What Are the Causes of False Positives on a Breathalyzer?

••• aijohn784/iStock/Getty Images

Related Articles

There are many reasons why a police officer might record false breathalyzer results when conducting a BAC check. Certain foods, certain medications and even certain kinds of hygiene products can trigger a false positive on a breathalyzer, which can lead to a DWI charge for the driver.

The most common way to measure blood alcohol concentration (BAC) in the United States is with a breathalyzer, an electronic device that measures the amount of alcohol in an individual’s bloodstream by taking a sample of his breath. Readings taken with breathalyzers are admissible in court and can be used to convict someone of driving while intoxicated. Under most circumstances, a driver whose BAC is 0.08 percent or higher may be charged with DWI.

False Breathalyzer Results

Generally, breathalyzers have a margin of error of about 15 percent, but this can be as high as 23 percent. There are a few causes that could turn up false breathalyzer results, such as medications that increase BAC and the consumption of certain foods. When an individual is facing a charge of driving while intoxicated, or DWI, he may be able to fight the charge by providing evidence that it is based on false breathalyzer results and that he was not drunk when he was tested.

Certain Personal Hygiene Products

Many personal hygiene products contain alcohol. These include:

  • Perfumes and colognes.
  • Mouthwash.
  • Breath freshening sprays.
  • Body sprays.
  • Toothpaste.
  • Hand sanitizers.
  • Aftershave.
  • Bleach.
  • Air freshener fluid.

These products can cause false breathalyzer positive results because a breathalyzer is designed to record alcohol fumes. Because these products contain alcohol, their fumes are recorded by the breathalyzer, even if the product is simply on the driver’s skin, as is the case when cologne triggers a false breathalyzer positive result. Similarly, fumes from insect repellant can cause a breathalyzer to show a false positive.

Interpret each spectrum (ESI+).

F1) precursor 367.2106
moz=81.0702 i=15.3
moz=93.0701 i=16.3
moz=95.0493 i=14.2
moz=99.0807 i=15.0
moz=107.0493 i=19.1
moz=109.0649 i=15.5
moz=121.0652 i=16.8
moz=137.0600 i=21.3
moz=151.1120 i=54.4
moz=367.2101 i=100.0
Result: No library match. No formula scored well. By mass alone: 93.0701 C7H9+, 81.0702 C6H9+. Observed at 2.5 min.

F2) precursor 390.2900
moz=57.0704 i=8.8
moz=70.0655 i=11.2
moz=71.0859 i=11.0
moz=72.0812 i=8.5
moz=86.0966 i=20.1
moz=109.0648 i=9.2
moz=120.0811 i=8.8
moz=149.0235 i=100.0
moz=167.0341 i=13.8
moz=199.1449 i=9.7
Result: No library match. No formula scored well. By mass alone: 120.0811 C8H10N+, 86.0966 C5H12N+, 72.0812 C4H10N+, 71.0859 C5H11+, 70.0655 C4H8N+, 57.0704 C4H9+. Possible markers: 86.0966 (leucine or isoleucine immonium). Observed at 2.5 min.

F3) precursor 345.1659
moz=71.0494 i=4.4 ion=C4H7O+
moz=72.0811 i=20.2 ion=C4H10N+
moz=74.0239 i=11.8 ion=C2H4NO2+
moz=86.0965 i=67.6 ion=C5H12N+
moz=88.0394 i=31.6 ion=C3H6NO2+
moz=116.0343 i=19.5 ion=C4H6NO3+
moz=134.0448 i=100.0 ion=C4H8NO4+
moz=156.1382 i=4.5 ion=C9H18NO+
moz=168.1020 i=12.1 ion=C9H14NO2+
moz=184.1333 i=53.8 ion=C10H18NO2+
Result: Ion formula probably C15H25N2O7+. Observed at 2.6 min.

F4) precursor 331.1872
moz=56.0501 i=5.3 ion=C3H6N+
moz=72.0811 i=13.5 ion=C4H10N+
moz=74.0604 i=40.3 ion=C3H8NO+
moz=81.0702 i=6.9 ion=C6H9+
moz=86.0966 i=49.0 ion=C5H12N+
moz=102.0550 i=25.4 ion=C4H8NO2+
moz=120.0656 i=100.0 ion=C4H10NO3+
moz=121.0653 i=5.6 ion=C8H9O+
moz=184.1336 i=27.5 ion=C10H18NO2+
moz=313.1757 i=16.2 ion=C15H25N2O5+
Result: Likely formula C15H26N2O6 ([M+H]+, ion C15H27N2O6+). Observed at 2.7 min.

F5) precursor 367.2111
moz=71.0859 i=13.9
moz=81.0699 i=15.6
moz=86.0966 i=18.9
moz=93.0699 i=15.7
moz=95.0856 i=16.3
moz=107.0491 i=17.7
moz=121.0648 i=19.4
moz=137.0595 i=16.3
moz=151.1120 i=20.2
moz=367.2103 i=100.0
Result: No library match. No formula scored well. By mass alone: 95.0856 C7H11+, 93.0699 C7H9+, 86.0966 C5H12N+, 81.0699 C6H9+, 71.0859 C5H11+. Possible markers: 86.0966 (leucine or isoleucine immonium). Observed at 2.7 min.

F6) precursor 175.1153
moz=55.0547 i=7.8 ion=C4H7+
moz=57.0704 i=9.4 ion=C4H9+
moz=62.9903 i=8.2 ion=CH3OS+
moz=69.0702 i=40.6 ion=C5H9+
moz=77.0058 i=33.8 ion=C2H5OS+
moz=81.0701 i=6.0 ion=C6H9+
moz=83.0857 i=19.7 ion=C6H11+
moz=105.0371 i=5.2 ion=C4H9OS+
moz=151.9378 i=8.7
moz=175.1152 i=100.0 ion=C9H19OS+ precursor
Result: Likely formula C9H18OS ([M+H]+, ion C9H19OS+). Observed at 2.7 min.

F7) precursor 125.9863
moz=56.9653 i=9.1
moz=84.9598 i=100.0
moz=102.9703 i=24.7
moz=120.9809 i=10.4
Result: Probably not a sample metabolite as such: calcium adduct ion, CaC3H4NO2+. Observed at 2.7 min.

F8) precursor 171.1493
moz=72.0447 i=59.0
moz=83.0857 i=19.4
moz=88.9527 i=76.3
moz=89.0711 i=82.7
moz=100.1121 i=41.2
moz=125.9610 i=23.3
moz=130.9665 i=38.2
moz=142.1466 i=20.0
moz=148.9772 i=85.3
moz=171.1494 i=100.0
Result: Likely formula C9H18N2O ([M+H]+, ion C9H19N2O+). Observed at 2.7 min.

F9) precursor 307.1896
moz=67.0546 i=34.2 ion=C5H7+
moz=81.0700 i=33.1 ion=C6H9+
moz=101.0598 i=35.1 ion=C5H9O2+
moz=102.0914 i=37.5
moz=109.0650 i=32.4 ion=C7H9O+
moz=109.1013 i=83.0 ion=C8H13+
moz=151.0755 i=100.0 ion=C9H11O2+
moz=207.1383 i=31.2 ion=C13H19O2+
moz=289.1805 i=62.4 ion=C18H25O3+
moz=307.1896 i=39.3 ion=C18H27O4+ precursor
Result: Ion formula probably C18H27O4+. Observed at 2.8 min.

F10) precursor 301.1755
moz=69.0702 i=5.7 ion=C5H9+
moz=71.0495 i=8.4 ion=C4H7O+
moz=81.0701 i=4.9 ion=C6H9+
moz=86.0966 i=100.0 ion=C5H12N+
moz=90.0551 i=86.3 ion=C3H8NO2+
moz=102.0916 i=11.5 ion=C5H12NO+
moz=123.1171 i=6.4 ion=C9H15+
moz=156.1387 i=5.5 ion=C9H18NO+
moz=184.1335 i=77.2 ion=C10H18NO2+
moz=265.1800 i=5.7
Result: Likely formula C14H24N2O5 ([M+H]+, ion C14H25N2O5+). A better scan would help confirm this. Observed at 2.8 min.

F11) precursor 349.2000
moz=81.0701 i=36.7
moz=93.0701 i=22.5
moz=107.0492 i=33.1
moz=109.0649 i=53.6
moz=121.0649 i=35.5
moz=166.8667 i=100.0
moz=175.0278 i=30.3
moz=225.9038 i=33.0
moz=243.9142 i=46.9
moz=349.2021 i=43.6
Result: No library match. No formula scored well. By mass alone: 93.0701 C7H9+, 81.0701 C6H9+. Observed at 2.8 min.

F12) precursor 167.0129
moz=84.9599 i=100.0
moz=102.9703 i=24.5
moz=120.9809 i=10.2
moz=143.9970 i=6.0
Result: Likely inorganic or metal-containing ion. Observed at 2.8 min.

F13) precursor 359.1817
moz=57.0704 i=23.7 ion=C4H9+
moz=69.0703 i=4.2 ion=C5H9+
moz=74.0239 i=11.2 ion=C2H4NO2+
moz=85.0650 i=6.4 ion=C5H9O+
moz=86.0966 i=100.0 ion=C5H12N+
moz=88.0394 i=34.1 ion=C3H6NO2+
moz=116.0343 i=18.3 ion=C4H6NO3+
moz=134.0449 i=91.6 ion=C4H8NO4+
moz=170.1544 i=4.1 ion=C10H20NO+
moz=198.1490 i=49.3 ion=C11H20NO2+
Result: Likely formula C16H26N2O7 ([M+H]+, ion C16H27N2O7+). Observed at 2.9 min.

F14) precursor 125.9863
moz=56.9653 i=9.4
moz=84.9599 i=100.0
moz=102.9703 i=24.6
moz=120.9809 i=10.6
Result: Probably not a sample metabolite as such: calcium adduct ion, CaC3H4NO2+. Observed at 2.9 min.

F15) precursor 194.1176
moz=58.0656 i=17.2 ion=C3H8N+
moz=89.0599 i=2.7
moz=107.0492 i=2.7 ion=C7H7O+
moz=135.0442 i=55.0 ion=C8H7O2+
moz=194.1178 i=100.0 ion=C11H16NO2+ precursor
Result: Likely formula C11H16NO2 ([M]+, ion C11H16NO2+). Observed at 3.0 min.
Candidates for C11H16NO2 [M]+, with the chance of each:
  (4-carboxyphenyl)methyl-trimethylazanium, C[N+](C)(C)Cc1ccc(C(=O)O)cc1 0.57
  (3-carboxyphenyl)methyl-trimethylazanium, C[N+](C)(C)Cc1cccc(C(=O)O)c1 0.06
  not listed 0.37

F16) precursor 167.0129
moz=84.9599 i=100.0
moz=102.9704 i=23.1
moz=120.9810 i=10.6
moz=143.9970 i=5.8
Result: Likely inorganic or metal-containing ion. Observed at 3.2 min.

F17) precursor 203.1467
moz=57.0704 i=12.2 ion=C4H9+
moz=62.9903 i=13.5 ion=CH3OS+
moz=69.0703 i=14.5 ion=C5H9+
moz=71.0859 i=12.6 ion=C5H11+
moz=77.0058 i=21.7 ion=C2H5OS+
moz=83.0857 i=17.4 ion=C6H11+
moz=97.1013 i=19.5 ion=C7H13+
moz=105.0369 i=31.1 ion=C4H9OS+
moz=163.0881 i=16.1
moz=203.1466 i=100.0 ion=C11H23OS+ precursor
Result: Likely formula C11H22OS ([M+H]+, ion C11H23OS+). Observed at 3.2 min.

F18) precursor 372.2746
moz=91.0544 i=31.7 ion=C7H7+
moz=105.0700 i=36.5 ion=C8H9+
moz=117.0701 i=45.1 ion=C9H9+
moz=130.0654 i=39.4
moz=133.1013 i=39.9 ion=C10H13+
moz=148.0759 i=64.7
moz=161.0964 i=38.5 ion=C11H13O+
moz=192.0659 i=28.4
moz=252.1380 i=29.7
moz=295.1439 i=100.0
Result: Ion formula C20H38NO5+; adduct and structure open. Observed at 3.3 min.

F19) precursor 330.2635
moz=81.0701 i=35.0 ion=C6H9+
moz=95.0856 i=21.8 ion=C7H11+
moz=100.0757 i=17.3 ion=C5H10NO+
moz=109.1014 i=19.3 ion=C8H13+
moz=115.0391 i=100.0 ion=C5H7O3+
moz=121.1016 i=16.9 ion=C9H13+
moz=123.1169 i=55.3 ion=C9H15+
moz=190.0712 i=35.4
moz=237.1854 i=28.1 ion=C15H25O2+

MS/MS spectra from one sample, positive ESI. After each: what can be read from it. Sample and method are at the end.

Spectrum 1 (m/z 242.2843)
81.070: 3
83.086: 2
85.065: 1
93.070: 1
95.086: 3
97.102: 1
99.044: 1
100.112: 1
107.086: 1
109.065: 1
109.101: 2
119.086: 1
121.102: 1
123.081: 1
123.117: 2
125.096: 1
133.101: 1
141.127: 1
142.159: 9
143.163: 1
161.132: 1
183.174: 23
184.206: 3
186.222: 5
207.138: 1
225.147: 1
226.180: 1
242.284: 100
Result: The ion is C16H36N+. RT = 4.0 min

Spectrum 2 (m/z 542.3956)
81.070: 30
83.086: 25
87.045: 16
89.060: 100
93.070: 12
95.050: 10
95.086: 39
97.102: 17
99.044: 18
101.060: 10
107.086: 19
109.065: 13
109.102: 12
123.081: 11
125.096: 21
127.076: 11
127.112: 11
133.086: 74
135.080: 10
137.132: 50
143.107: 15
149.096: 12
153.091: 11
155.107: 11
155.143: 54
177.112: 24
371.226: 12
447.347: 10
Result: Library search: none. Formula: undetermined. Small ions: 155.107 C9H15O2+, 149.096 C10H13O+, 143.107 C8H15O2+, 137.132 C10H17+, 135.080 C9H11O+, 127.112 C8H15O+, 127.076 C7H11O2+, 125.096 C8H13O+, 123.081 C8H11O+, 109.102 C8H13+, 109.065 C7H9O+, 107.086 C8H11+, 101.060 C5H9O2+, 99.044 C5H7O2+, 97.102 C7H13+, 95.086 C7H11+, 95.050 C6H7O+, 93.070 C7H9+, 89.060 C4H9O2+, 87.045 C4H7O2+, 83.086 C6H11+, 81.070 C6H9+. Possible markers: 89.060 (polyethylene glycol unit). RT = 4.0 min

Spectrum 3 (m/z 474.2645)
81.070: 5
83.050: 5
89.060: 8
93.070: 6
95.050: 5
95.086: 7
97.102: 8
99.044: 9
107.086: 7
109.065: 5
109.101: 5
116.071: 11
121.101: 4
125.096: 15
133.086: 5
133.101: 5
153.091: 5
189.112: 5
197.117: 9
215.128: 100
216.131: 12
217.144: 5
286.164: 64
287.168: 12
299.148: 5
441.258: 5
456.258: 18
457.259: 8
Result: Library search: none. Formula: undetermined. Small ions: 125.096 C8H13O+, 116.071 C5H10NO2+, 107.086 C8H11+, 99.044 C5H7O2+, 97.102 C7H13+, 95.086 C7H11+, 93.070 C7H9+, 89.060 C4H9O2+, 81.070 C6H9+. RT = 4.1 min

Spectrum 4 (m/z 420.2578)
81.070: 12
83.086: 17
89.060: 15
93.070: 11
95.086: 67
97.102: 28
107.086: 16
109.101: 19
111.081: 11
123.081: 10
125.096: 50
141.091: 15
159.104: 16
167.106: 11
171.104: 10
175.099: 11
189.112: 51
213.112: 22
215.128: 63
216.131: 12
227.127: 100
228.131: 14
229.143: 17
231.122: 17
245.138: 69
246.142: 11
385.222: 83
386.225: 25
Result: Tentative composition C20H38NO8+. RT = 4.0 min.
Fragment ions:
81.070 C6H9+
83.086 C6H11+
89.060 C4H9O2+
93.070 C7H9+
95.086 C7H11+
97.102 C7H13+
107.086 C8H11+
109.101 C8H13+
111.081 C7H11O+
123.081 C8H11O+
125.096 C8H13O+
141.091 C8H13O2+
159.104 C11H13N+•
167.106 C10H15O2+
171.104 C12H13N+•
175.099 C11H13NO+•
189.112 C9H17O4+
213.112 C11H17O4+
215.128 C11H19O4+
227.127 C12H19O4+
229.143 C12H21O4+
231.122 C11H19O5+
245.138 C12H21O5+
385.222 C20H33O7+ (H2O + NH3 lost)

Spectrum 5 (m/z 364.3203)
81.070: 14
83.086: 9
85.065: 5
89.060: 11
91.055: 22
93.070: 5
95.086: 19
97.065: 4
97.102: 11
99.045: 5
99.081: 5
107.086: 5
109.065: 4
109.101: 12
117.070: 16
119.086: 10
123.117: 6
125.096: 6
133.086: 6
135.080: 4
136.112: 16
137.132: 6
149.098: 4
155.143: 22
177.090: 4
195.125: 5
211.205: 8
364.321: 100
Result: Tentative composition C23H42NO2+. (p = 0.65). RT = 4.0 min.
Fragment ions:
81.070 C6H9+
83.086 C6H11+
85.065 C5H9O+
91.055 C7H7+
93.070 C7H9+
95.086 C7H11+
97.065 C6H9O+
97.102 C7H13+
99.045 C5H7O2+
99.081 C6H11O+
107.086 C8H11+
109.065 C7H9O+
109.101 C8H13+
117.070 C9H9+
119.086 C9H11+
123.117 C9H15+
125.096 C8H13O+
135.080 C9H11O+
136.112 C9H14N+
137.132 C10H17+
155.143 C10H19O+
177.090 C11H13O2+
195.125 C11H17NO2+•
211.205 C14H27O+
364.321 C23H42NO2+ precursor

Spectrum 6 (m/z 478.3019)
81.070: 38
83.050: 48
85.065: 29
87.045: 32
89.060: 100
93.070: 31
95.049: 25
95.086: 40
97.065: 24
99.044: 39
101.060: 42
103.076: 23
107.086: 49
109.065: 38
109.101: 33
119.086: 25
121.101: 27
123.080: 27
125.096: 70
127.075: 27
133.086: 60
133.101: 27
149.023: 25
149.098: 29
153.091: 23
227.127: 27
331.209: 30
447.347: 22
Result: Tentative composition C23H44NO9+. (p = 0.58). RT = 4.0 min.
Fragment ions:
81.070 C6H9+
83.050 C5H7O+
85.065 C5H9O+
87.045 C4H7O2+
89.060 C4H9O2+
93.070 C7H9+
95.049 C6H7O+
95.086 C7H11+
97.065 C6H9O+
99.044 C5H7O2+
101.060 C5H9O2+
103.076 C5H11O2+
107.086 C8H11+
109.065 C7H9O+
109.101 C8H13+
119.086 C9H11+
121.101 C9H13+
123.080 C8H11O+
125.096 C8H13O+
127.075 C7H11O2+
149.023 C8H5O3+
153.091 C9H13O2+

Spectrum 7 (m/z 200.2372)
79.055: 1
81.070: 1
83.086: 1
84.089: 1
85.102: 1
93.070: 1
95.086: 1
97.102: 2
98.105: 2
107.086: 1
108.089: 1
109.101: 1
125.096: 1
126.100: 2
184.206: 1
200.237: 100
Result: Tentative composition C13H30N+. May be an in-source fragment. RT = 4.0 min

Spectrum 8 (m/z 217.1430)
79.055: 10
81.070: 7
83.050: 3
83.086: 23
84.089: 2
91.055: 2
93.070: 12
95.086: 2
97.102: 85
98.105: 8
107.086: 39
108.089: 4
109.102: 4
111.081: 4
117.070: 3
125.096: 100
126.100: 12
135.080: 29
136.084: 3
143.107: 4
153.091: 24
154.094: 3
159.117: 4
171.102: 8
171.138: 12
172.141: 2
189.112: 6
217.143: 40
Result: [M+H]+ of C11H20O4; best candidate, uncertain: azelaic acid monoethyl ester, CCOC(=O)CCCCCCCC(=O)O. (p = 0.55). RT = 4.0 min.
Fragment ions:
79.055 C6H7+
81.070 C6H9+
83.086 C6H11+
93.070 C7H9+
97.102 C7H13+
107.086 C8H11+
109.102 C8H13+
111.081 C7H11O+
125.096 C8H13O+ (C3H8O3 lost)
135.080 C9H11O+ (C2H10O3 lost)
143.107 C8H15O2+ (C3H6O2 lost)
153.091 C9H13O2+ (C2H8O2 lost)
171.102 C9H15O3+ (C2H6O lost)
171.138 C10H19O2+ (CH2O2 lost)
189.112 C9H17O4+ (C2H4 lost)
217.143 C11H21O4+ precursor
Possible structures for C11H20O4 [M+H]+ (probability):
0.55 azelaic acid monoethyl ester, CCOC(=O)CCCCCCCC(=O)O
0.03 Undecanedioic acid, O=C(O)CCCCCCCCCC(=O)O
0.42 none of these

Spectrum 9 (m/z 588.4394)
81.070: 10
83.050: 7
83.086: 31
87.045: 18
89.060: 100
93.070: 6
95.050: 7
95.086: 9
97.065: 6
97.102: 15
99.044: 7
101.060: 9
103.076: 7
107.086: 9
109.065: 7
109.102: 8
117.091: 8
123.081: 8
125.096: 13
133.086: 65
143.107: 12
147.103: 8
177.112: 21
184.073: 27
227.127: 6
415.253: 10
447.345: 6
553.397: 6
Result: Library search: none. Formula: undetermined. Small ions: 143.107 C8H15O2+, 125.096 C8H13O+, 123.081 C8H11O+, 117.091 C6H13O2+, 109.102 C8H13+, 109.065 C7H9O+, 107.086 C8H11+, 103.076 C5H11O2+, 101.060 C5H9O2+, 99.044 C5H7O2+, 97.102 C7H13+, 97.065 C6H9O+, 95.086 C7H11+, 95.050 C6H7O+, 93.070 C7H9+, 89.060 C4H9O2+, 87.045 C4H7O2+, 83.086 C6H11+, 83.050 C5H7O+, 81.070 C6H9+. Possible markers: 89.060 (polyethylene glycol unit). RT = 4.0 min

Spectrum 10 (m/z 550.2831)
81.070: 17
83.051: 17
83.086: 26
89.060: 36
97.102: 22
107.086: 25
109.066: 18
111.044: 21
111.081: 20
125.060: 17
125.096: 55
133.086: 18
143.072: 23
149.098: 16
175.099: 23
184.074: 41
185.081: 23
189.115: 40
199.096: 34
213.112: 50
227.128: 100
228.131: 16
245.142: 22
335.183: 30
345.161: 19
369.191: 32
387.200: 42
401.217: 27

Specific Types of Food

Eating certain kinds of food can also lead to a false positive on a breathalyzer test. These include food that contains alcohol, like penne alla vodka and coq au vin, as well as foods that contain a high level of yeast, which can be found in certain baked goods. When yeast ferments, it turns sugar into alcohol. This is the process used to make alcoholic beverages, but it can also occur during the baking process, which can create a trace amount of alcohol.

Other foods that can potentially impact breathalyzer tests include:

  • Fermented sodas.
  • Ripe fruits.
  • Hot sauces.
  • Energy drinks.
  • Nonalcoholic beer and wine.
  • Protein bars.

Various Medical Conditions

Some medical conditions lead to false breathalyzer results in certain ways. One is by increasing the amount of acetone in an individual’s breath. Although there is a trace amount of acetone in all human breath, individuals with diabetes experience an increase in acetone levels when their blood sugar levels drop. An individual with an elevated amount of acetone in her breath can face false breathalyzer results, especially if she has consumed an alcoholic beverage or recently used mouthwash.

Gastroesophageal reflux disease, or GERD, can also lead to false breathalyzer results because the condition pushes stomach gases into the throat and mouth. These gases contain methyl compounds, which can trigger a positive reading on a breathalyzer.

Certain Types of Medications

Various medications can increase the BAC reading, including:

  • Cold medicines.
  • Allergy pills.
  • Certain anti-ulcer medications.

In addition to medications that increase BAC, other medications can affect breathalyzer results without necessarily changing the driver’s BAC. Medications that affect breathalyzer results in this way include:

  • Oral gels used to treat toothaches.
  • Asthma medications.
  • Certain vitamins.

A person who takes medications that affect breathalyzer results can take care to reduce the chance of facing a false reading or inadvertently increasing her BAC by carefully following her doctor’s instructions regarding alcohol consumption while taking a specific medication. Many medications are adversely impacted by alcohol.

References

Resources

About the Author

Lindsay Kramer is a freelance writer and editor who has been working in the legal niche since 2012. Her primary focus areas within this niche are family law and personal injury law. Lindsay works closely with a few legal marketing agencies, providing blog posts, website content and marketing materials to law firms across the United States.

Photo Credits

  • aijohn784/iStock/Getty Images